Earlier this month we released a major upgrade to our Discovery service. The new version of Discovery is much more than a catalogue of our records. It enables archive users to search, browse and tag 32 million record descriptions of records held by The National Archives, alongside the collections of over 2,500 archives across the UK. In order to achieve this we have incorporated a huge amount of information about other archives derived from several existing systems developed and managed by us. These are:
- National Register of Archives (NRA)
- Directory of Archives (ARCHON)
- Access to Archives (A2A)
- Manorial Documents Register (MDR)
The UK government policy on archives, Archives for the 21st century, recommended that archives should be more accessible online. The policy called for ‘comprehensive online access for archive discovery through catalogues and to digitised archive content by citizens at a time and place that suits them’. In support of the policy, our action plan made a commitment to ‘extend The National Archives’ new catalogue, Discovery to provide a single point of online access to catalogue and organisational data from across the archive sector’. The project to extend Discovery – known as Finding Archives – began in 2011 and continues today, and as a result of the recent upgrade we have made significant strides towards making Discovery the most comprehensive service possible.
The vast amount of data now contained in Discovery has been generated over several decades and reflects a long standing commitment to providing information about archival collections to our users. Discovery is unique in that it contains such a wide range of content, including collections held in public and private hands.
Many of the records described in Discovery are public records held in approved places of deposit. It makes sense to be able to see information about public records all in one place, and Discovery now reflects the reality that The National Archives is not the sole repository of public records. We will continue to work with these places of deposit to ensure that the information contained in Discovery truly and accurately reflects the records held by them.
Discovery also contains a great deal of information about records that were not created in the course of government, but by private individuals, businesses, and organisations. These records are vital if we are to paint a full and vivid picture of British history. The National Archives is committed to continuing to provide access to information about these records in accordance with the terms of the Historical Manuscripts Commission Warrant, which states that we ‘shall make enquiry as to the existence and location of manuscripts, including records or archives of all kinds, of value for the study of history’ and ‘assist those wishing to use such manuscripts or records for study or research’.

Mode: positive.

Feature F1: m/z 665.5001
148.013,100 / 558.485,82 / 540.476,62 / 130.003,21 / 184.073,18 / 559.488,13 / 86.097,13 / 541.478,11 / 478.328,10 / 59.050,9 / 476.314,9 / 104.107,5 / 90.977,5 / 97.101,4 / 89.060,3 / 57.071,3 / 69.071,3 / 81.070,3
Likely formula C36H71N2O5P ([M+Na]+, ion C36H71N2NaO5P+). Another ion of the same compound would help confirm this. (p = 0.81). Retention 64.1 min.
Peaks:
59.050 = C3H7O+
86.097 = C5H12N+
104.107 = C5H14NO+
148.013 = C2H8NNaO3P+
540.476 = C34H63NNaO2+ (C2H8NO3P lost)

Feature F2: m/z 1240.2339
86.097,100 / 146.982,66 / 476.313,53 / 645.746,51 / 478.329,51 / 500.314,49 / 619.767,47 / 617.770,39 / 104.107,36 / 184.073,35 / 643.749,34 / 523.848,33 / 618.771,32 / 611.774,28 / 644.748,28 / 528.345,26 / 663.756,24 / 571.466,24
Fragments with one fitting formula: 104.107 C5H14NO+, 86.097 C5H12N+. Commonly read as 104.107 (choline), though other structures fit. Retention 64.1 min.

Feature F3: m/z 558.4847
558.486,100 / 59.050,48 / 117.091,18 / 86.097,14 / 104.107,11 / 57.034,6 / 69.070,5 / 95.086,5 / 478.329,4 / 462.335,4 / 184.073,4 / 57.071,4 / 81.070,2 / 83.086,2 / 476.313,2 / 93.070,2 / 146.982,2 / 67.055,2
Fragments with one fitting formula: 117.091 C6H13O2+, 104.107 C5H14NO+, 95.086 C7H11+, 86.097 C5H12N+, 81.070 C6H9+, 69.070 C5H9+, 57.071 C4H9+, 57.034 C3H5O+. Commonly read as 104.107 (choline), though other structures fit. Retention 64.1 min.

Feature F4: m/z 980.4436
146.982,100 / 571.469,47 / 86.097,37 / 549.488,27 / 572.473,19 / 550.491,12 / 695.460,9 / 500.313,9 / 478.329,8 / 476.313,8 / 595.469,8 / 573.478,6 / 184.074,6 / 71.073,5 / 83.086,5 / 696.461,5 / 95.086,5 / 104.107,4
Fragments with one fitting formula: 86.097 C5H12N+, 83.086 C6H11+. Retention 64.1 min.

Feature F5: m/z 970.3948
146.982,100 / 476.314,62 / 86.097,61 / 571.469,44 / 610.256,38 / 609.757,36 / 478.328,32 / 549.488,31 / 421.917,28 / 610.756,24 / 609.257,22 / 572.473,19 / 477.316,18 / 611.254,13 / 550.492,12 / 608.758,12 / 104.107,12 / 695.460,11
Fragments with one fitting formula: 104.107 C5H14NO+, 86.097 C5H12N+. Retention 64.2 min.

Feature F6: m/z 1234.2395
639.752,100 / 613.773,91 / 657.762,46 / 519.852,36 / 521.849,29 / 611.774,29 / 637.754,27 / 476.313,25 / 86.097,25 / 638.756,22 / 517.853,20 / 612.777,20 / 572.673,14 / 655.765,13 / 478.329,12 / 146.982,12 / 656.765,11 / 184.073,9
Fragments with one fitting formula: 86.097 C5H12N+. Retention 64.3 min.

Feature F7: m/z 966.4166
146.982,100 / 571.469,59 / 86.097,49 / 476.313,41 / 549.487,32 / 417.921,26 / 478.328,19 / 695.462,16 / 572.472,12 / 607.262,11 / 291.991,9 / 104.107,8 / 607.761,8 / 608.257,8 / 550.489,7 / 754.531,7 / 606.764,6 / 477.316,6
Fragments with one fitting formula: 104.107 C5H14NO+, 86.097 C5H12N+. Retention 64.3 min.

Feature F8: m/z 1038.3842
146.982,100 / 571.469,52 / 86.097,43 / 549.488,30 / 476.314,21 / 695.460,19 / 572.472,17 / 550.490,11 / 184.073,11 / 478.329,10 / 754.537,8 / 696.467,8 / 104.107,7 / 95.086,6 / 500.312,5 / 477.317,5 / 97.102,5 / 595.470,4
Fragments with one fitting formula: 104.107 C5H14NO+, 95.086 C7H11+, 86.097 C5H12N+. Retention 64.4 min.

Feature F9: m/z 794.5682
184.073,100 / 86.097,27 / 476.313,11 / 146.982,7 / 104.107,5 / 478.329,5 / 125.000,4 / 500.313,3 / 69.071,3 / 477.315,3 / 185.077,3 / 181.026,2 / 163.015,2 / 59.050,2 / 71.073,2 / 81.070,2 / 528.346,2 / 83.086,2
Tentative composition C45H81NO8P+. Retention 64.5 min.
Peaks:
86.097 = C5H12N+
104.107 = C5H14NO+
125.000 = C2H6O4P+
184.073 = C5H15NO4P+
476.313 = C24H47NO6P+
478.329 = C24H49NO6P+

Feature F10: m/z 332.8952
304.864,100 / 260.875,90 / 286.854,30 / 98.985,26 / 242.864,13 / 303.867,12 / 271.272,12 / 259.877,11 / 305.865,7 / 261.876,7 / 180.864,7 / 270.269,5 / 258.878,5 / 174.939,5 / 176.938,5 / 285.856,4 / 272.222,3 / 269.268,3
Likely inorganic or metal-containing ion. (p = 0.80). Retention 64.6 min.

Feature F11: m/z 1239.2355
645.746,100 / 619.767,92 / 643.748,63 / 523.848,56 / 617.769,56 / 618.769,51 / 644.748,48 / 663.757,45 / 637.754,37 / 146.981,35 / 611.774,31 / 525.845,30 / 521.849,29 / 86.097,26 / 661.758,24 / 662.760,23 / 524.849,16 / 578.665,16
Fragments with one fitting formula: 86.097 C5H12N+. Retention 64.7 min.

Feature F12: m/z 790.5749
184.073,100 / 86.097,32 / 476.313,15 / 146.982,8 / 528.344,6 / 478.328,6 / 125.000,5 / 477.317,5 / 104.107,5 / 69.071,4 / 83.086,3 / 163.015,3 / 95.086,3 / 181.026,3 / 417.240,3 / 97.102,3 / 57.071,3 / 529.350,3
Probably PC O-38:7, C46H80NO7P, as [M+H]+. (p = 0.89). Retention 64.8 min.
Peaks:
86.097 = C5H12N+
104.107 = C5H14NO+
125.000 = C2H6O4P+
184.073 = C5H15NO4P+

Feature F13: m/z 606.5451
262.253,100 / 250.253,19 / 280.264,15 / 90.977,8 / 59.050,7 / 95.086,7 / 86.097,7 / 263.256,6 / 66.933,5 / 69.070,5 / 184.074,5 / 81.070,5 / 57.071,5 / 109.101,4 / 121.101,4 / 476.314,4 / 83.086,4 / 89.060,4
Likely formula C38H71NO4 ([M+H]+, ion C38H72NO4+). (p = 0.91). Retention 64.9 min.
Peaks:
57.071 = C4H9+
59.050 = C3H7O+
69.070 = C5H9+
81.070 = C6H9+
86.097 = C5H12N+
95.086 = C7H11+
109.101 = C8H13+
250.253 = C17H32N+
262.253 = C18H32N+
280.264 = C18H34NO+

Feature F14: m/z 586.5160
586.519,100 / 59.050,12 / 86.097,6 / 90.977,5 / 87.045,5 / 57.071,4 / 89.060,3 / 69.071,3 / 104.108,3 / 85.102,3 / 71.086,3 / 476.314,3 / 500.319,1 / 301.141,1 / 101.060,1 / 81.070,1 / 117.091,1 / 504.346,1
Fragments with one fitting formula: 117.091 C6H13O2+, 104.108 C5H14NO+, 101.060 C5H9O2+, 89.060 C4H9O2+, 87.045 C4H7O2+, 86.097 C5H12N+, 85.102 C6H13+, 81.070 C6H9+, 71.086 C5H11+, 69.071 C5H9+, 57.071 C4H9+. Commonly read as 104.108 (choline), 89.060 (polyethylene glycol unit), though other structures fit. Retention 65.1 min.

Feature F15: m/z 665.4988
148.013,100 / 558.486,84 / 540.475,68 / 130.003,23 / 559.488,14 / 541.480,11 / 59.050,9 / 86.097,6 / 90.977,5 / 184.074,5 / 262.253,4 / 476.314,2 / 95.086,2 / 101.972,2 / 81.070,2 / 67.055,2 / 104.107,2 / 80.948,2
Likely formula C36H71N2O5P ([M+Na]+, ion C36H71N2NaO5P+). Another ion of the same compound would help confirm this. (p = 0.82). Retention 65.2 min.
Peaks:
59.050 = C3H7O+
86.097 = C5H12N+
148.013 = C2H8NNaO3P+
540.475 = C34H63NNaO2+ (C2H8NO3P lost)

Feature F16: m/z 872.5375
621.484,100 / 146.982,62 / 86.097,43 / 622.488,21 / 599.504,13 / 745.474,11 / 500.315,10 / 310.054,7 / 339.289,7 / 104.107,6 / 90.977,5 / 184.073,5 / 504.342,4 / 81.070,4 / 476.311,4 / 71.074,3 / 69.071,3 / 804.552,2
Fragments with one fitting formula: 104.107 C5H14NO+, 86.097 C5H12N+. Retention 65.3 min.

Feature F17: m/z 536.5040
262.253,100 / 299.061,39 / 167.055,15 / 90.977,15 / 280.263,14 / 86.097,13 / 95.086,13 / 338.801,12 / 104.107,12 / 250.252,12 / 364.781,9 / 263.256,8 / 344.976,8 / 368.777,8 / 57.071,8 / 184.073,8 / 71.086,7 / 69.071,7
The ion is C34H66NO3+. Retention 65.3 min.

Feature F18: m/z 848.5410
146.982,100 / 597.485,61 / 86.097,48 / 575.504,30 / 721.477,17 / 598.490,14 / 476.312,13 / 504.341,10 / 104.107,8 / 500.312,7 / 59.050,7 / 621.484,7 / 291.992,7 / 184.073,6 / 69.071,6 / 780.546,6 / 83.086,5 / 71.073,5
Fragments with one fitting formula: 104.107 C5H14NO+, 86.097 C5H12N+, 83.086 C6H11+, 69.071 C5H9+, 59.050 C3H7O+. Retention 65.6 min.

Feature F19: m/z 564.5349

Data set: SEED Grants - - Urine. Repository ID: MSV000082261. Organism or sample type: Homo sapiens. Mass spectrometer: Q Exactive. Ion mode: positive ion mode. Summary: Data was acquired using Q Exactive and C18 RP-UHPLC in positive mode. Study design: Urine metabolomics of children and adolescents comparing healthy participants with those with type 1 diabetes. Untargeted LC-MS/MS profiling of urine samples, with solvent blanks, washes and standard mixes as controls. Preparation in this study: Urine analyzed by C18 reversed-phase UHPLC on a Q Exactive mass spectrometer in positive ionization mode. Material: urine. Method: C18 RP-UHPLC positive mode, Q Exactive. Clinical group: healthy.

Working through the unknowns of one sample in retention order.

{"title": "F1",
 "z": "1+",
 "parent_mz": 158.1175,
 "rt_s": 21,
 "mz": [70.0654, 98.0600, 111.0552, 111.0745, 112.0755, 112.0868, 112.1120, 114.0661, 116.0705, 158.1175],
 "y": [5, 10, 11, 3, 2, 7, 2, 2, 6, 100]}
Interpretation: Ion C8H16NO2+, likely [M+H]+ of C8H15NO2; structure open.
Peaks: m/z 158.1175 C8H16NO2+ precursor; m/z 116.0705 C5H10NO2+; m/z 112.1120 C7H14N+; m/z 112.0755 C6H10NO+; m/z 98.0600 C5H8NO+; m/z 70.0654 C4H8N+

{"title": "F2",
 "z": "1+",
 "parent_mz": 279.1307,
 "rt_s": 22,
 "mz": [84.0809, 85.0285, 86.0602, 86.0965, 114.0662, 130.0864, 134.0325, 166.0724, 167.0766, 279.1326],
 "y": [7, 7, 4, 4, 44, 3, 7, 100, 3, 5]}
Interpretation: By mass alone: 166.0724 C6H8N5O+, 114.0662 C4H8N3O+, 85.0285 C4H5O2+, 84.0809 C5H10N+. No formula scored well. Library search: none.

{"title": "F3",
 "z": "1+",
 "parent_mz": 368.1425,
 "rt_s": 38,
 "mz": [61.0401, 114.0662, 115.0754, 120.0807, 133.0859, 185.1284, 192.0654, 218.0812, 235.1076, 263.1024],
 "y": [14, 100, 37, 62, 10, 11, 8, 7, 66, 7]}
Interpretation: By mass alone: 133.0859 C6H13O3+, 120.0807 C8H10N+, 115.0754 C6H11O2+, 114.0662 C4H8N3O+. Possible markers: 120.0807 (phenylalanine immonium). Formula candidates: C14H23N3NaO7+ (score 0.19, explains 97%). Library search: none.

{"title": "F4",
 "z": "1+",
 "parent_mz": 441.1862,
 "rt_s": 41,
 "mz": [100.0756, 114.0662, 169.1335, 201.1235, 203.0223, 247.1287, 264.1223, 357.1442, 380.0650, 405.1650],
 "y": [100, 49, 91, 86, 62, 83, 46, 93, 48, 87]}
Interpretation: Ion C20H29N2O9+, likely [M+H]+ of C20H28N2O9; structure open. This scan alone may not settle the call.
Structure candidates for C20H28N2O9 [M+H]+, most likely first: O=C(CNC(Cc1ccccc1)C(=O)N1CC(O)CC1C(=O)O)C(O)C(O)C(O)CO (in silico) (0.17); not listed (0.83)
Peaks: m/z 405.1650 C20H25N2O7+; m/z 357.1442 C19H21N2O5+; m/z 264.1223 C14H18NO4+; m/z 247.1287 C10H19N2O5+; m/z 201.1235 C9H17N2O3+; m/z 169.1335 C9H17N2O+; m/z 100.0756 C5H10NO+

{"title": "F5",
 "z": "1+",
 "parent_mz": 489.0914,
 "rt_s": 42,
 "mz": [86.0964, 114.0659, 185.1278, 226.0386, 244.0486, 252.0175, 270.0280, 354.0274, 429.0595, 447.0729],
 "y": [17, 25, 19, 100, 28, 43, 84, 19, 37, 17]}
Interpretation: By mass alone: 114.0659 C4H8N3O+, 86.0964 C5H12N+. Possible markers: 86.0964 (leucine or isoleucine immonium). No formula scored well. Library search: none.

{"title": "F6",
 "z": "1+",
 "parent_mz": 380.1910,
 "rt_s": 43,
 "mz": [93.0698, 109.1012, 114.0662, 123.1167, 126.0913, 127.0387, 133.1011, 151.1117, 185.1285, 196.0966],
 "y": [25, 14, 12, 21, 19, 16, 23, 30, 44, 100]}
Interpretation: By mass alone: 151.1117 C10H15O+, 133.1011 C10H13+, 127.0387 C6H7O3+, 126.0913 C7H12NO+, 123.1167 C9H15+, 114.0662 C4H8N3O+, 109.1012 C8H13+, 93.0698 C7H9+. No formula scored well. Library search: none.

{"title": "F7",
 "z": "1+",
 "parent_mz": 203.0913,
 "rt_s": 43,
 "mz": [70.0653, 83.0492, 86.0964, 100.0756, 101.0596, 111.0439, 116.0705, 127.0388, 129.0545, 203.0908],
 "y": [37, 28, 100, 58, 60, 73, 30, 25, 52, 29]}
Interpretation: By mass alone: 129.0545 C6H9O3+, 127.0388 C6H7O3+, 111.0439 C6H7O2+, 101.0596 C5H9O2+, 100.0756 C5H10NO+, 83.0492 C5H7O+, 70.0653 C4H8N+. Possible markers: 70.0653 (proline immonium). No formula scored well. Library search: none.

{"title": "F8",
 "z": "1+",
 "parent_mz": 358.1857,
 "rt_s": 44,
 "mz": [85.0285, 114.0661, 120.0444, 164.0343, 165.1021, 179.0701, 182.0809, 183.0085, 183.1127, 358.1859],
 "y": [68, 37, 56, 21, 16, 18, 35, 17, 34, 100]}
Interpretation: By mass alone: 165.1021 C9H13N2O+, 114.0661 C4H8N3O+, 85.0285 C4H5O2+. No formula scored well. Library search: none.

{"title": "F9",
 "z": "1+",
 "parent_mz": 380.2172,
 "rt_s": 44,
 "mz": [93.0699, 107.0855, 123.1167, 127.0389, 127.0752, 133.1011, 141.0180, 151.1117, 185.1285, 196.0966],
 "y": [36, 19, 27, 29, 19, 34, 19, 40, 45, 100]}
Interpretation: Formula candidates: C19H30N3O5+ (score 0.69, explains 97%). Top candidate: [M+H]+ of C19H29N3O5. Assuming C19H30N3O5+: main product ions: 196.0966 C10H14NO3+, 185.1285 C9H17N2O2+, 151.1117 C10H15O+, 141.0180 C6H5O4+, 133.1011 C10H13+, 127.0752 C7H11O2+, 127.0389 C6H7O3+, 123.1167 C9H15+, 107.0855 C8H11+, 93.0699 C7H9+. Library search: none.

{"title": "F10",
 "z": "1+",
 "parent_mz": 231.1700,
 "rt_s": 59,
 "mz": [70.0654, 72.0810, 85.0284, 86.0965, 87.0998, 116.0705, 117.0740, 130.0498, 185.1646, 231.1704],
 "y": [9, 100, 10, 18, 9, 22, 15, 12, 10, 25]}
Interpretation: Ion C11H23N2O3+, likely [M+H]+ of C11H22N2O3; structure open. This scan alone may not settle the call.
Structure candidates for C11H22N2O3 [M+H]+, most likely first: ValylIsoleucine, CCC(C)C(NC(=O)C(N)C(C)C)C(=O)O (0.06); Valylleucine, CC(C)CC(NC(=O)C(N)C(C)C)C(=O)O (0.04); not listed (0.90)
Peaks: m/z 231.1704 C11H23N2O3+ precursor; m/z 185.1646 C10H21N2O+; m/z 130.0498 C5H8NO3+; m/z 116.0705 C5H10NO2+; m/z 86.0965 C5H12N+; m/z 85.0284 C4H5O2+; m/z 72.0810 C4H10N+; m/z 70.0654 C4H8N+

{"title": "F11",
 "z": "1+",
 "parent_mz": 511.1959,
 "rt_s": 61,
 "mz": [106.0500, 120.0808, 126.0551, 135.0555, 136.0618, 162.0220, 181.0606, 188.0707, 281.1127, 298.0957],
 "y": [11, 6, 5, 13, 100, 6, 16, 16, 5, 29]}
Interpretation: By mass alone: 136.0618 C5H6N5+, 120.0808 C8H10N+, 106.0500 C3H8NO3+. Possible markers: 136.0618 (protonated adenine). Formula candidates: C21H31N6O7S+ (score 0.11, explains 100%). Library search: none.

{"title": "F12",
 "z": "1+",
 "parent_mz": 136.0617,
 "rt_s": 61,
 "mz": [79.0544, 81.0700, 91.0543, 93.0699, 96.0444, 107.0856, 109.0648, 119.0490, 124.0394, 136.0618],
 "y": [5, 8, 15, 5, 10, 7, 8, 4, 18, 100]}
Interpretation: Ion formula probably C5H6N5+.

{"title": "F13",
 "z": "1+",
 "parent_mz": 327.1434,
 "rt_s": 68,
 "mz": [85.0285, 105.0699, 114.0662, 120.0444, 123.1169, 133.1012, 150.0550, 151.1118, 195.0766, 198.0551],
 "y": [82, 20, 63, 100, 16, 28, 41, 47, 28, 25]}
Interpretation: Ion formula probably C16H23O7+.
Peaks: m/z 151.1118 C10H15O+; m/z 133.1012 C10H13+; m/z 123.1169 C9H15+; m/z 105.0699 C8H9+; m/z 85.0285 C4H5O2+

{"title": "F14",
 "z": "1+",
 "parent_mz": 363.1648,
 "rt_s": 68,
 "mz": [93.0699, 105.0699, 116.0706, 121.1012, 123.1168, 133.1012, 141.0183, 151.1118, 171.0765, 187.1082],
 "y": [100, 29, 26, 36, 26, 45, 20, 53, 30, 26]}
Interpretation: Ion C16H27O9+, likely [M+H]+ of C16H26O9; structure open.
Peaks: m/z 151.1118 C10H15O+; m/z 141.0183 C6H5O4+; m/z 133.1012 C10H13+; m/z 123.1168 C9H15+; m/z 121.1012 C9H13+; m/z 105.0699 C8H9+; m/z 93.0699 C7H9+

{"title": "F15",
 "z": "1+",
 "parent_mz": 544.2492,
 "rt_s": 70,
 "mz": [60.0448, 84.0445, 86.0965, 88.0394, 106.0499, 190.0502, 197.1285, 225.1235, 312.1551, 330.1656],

Discovery also contains information about manorial documents, which, like public records, have statutory protection and a mandated register of those records known to survive. We are developing a custom search tool to make it even easier to find information about manorial documents in Discovery, and work is continuing to complete the computerisation of the register.
If you would like to see the details of a particular archives service, and information about collections they hold, use our find an archive search.
Opening up access
The amount of information Discovery contains is impressive, but we recognise that more needs to be done to improve the quality and the coverage of the data.
At The National Archives we continue to catalogue and release more information about records throughout the year.
Each year we conduct a survey of new accessions to repositories, the information from which is incorporated into Discovery.
We administer the Cataloguing Grants Programme which has distributed more than £2 million over six years to tackle cataloguing backlogs.
In the past, ensuring that this – and more – information about records held by other archives was incorporated into our resources depended on our ability to process it. We recognise that we need to streamline adding new information to Discovery and later this year we will start developing an administrative tool for Discovery. This will provide mechanisms for manual or automated data contribution from other archives.
We are already planning to talk to all of our contributors over the next couple of years. We hope that through these discussions we will be able to maximise the potential of Discovery for all of its users, including contributing archives services.
If you have any questions or comments please leave them in the comments section below, or send your feedback via Discovery.